WiFi over satellite TV coax
There’s a number of different ways to distribute an ethernet signal throughout a building. The most common types being:
- twisted pair wiring
- fiber optic cable
- WiFi (2.4 GHz, 5GHz)
- powerline (also called PLC, IEEE 1901)
In my application, running cables wasn’t easily possible, so twisted pair and fiber connections were out of the game. PLC-based networking is absolutely unacceptable as a ham radio operator, because these devices produce lots of interference and noise. The distance is a bit too big to utilize “regular” WiFi links, so a different solution was needed.
A rather unusual idea came to mind: (Mis)using existing 75 Ohm satellite TV coaxial cables. These wires were already present in the house, are nicely shielded and can handle high frequencies well. Their normal operating frequency is about 1.9GHz.
The best solution would be to use a standard like DOCSIS and then utilizing the full bandwidth possible with these cables. Unfortunatly DOCSIS CMTSes are really big and expensive, so I’m not going to be my own little cable provider (although that would be cool :D ). The other solution to data transmission via HF is plain old WiFi.
From my old WiFi installation I still had a pair of these TP-Link Archer C7/AC1750 wireless 802.11ac access points. They are well supported in OpenWRT and use an Atheros chipset, which allows for WDS-mode operation, so Ethernet bridging over WiFi would be possible.
There’s a couple of downsides to using WiFi over a satellite coax cable:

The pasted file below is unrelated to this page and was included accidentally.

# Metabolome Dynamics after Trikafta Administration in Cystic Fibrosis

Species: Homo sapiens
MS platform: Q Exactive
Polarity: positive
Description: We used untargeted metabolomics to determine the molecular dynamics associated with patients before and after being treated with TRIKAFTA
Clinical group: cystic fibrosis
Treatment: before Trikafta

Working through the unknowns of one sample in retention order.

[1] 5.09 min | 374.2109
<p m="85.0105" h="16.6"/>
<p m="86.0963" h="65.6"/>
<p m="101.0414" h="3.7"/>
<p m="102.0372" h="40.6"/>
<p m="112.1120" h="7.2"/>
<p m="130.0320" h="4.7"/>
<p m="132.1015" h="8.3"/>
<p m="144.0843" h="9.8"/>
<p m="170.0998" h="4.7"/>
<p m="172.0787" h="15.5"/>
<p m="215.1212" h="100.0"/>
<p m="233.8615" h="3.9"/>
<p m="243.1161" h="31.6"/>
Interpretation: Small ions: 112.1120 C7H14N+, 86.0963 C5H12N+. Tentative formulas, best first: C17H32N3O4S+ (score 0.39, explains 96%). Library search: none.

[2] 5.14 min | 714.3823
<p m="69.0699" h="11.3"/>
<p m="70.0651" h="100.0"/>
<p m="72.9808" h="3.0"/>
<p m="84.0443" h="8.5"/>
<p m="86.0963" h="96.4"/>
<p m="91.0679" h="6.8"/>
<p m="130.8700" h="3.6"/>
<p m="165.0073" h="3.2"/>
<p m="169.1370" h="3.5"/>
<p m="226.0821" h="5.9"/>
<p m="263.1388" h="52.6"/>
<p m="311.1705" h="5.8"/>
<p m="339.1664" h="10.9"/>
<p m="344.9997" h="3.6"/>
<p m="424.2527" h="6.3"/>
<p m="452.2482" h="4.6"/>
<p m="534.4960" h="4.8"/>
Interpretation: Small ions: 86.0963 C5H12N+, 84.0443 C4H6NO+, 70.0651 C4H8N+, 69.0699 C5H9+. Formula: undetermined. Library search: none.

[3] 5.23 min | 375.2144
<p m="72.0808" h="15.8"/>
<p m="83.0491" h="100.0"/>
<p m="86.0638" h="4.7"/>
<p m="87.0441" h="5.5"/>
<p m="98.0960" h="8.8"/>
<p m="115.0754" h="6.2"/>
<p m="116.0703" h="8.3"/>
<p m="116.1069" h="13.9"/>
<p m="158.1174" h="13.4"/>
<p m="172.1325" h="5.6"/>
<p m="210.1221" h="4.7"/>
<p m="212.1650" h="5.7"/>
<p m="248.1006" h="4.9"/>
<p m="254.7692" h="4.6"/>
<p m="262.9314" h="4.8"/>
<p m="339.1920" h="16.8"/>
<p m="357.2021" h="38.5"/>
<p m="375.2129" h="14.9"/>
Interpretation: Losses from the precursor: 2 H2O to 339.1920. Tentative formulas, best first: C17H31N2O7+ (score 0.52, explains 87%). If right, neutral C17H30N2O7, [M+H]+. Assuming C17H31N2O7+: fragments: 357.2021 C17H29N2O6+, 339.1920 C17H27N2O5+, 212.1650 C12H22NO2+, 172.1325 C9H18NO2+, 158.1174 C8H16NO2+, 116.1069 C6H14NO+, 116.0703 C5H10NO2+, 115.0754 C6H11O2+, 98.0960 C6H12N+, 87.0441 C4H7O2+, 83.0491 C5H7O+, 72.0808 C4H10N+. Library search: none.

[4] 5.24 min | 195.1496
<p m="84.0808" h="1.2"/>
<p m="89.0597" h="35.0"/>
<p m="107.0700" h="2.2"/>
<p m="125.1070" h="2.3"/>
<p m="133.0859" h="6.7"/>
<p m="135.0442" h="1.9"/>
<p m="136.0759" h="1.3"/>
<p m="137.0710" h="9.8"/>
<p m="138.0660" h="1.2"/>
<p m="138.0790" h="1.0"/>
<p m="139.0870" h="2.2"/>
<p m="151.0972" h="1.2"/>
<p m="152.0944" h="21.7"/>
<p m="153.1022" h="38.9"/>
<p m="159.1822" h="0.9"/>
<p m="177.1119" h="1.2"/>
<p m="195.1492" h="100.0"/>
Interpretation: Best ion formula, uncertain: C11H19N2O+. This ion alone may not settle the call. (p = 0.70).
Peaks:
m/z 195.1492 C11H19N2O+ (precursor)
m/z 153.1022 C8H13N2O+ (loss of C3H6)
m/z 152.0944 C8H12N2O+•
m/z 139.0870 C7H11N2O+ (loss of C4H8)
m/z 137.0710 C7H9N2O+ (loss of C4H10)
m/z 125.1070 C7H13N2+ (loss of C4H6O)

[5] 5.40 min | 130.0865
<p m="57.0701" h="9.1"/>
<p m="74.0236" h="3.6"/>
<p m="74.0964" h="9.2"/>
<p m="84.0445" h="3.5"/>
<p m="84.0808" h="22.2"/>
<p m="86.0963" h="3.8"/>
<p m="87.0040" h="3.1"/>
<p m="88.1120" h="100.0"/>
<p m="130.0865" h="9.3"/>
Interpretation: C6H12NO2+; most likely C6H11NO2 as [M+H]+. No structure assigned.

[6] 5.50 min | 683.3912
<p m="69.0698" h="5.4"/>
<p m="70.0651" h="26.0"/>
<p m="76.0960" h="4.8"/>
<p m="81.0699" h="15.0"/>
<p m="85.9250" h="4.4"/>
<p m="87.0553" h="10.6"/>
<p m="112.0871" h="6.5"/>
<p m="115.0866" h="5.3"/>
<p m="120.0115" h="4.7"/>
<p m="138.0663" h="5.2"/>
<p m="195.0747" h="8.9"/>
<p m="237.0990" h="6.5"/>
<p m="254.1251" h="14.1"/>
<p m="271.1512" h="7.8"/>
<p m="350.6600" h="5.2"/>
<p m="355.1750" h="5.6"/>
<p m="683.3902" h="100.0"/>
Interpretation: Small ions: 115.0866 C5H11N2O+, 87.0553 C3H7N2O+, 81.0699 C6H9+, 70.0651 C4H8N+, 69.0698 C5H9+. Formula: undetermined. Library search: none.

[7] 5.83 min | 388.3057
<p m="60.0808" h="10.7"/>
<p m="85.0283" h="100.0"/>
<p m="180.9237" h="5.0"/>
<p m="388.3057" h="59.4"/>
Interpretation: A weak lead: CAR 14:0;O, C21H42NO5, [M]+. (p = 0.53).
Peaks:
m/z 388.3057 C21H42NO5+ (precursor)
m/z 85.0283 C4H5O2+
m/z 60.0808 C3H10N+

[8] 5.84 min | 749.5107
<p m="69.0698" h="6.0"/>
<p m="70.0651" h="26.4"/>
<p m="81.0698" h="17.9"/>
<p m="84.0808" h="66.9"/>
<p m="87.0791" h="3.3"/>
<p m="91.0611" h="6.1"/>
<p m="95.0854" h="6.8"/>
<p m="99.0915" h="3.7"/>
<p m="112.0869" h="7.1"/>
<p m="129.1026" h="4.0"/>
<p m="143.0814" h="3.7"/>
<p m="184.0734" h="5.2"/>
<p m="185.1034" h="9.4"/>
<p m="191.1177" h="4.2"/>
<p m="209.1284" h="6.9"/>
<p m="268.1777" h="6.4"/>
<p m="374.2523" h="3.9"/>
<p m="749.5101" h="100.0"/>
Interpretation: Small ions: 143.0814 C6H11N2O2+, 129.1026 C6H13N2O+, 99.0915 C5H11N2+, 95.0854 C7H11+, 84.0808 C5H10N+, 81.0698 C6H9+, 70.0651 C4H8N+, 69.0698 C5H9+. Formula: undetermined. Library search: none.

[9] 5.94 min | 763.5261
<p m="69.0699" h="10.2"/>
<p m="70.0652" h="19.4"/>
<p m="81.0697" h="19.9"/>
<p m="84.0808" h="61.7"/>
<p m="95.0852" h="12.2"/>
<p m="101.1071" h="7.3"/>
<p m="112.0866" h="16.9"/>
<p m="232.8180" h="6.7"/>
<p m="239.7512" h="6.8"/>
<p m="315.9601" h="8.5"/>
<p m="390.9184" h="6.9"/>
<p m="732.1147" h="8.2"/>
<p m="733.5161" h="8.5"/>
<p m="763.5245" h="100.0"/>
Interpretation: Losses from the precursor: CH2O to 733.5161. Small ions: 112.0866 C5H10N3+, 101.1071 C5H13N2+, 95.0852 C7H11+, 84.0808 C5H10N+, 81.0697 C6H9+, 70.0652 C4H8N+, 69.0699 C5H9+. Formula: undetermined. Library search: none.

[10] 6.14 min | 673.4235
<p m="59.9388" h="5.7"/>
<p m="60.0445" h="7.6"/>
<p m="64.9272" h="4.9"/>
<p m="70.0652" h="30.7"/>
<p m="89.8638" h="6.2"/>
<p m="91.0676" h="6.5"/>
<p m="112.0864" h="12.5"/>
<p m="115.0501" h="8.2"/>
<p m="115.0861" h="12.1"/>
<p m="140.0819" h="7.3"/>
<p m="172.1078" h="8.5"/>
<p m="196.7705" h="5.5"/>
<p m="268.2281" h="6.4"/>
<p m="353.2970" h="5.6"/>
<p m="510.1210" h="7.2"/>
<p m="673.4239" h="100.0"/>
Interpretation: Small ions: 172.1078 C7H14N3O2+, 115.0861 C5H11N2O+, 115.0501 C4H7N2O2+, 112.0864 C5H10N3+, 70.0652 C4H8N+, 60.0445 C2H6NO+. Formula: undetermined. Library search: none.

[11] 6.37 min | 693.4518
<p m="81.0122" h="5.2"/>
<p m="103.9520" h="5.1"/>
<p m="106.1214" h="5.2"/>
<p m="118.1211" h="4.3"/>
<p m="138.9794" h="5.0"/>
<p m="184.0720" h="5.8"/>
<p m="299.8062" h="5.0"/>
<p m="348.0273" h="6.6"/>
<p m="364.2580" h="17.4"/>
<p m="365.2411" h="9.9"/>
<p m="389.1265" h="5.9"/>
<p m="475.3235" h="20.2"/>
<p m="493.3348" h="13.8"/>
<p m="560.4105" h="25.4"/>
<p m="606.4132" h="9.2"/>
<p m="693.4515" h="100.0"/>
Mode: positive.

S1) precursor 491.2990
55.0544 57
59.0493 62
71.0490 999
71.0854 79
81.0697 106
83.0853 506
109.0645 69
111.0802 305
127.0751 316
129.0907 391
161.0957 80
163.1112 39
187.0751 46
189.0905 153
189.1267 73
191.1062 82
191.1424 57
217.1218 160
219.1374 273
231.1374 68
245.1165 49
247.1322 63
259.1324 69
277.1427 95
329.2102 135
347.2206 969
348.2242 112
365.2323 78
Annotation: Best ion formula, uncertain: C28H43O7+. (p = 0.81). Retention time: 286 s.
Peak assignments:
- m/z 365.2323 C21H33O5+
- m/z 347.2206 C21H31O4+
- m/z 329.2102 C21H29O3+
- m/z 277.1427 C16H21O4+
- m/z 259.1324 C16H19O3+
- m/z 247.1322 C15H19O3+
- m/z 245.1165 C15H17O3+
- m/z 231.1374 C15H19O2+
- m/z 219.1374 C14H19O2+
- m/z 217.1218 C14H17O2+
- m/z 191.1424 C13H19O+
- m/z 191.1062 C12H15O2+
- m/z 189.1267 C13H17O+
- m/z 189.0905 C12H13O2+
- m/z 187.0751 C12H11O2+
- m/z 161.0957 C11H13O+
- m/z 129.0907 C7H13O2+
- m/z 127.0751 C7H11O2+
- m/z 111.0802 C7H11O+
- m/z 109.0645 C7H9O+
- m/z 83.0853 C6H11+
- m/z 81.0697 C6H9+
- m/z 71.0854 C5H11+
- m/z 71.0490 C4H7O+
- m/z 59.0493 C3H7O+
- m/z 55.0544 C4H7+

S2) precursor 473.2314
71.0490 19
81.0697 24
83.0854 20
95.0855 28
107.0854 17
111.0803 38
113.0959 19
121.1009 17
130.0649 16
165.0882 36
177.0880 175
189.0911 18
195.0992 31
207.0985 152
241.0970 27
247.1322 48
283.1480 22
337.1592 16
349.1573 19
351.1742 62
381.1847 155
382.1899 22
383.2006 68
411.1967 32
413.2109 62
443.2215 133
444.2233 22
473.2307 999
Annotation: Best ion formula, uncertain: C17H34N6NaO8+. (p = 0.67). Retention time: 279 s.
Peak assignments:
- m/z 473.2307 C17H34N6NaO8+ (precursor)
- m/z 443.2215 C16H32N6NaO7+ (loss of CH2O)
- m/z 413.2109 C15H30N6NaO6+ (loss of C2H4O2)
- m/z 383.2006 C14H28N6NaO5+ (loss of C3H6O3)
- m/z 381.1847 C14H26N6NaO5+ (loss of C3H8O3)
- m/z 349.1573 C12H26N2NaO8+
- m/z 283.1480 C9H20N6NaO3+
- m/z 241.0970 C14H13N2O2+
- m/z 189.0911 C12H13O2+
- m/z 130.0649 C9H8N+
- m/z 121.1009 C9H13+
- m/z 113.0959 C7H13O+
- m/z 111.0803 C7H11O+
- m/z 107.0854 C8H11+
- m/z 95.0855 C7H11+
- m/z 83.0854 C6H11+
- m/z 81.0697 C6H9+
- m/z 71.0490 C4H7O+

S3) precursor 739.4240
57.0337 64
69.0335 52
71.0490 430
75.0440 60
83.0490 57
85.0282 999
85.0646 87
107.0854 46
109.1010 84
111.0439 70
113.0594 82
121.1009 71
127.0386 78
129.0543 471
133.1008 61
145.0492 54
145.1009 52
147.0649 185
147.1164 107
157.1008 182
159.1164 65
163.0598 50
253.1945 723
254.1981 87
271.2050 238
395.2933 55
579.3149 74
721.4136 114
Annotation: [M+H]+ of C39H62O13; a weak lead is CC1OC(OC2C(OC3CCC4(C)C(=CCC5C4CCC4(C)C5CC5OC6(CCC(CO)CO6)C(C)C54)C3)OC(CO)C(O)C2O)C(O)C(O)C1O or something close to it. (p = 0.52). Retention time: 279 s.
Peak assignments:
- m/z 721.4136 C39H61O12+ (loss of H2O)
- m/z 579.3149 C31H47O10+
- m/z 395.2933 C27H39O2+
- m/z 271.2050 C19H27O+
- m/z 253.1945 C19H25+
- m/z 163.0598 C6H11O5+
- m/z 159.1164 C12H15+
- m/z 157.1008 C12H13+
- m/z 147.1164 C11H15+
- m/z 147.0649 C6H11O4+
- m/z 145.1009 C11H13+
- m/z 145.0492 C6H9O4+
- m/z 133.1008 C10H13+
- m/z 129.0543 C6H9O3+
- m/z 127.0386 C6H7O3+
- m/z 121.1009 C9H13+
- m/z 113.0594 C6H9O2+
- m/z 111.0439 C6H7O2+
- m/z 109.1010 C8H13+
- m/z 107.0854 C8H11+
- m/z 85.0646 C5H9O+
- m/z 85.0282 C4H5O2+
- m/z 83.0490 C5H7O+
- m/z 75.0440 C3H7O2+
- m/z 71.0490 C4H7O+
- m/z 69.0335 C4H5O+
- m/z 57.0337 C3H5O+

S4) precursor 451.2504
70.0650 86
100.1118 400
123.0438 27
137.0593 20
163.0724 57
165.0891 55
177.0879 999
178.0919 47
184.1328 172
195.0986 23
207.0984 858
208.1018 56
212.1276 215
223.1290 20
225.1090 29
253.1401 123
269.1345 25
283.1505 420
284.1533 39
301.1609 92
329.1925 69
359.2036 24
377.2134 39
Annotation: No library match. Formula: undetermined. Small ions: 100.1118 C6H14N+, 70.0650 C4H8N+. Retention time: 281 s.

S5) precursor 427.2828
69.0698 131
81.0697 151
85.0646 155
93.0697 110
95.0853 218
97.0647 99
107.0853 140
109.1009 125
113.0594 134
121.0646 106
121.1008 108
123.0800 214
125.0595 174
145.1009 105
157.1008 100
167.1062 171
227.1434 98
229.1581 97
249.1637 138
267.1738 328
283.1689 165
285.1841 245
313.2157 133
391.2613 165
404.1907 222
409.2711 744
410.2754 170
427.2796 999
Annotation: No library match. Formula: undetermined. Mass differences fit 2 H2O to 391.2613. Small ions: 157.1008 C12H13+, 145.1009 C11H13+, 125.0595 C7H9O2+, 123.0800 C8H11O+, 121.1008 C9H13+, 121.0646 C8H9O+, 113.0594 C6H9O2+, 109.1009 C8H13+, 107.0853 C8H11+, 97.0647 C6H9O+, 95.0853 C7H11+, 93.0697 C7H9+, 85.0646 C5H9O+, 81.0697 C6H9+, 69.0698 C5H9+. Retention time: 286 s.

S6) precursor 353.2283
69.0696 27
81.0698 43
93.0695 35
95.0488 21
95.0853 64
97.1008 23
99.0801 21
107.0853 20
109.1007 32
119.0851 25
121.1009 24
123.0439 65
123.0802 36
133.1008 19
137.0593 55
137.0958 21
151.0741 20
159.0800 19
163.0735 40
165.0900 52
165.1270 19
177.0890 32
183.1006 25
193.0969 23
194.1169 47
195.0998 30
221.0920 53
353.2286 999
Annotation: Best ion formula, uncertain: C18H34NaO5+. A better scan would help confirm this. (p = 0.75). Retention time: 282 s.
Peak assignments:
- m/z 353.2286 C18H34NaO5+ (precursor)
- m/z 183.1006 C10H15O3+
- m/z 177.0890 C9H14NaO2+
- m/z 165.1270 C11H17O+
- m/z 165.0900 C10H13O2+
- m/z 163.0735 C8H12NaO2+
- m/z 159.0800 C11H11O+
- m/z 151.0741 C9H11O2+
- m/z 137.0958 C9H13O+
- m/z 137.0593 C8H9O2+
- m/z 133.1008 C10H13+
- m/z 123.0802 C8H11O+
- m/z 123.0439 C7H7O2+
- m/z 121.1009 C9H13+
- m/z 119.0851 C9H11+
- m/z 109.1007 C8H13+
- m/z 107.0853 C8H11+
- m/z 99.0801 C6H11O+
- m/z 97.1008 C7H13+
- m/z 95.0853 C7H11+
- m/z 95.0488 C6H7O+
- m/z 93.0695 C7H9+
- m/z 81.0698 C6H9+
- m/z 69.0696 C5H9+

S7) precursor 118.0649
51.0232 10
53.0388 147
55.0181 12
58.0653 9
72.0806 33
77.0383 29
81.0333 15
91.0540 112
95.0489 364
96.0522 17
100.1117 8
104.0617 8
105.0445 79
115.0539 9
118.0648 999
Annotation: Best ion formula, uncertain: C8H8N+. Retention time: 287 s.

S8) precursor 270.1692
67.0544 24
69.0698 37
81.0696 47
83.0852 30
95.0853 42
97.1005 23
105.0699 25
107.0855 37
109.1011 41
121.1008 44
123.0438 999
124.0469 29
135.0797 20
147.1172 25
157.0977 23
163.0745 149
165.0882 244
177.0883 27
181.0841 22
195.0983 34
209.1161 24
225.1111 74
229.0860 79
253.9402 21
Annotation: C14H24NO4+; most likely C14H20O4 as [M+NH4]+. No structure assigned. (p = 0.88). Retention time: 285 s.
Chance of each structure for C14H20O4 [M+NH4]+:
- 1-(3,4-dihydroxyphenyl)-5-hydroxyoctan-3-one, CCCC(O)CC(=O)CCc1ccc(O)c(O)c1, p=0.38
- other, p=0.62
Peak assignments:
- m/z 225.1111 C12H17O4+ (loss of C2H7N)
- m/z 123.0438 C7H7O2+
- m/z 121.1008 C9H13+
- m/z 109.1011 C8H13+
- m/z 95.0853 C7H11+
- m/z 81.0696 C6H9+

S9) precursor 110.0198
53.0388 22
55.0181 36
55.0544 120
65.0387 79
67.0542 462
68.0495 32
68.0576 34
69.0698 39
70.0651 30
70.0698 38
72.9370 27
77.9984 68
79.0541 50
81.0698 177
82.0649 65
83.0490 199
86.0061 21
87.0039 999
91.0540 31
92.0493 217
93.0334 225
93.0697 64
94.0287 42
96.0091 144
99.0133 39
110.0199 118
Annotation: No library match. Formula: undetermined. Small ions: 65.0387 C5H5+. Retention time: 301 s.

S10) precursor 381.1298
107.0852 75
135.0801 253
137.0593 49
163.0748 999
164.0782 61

- impedance mismatch -> WiFi uses regular 50 ohms, while TV coax is 75 ohm.
- accidental transmission with high power could overload or even damage the other WiFi interface
- only 1 MIMO channel usable (maximum theoretical bandwidth in the best case would be 433 MBit/s, with 80 MHz channels)
- high frequency, even for sat coax (5500 MHz)
Because I didn’t have any u.FL to F-connector or RP-SMA to F-connector adapters, I borrowed some u.FL to SMA pigtails from my LimeSDR. Common SMA to F-connector adapters were then used to connect the coax cable.
Technical parameters over the link:
- 802.11ac in VHT80 mode (80 MHz channel width)
- 0dBm / 1 mW TX power on both sides
- current OpenWRT master build
- about 30m of Kathrein LCD 111 coax
Unfortunately, the results weren’t as good as I’d hoped.
The WiFi interfaces synced up with 175 MBit/s, which means that the link was using QAM16 modulation instead of faster QAM256 mode. With 175 MBit/s sync, about 60 MBit/s of real data throughput was achievable.
The WiFi modems inability to switch to better modulation schemes is probably down to multiple factors. A quick look into the Wikipedia article on 802.11ac modes also shows that this connection was using the larger 800ns GI, which is probably down to the impedance mismatch between the 50 and 75 ohm systems. Reflections in the cables interfere with the signal and the modem switches to the larger guard interval. Those same reflections probably also limited the modulation to the QAM16 constellation.
The WiFi adapters were already running in AGC mode, because increasing the TX power on both sides didn’t change the signal levels or SNR. Maybe using high quality RF attenuators in this setup could actually be beneficial to help with the impedance mismatch and too strong signal levels on the coax.
So, in conclusion: WiFi over satellite coax works, but not impressively well. 60 MBit/s with standard off-the-shelf equipment can still be enough for many applications, which is why I’m documenting this experiment here.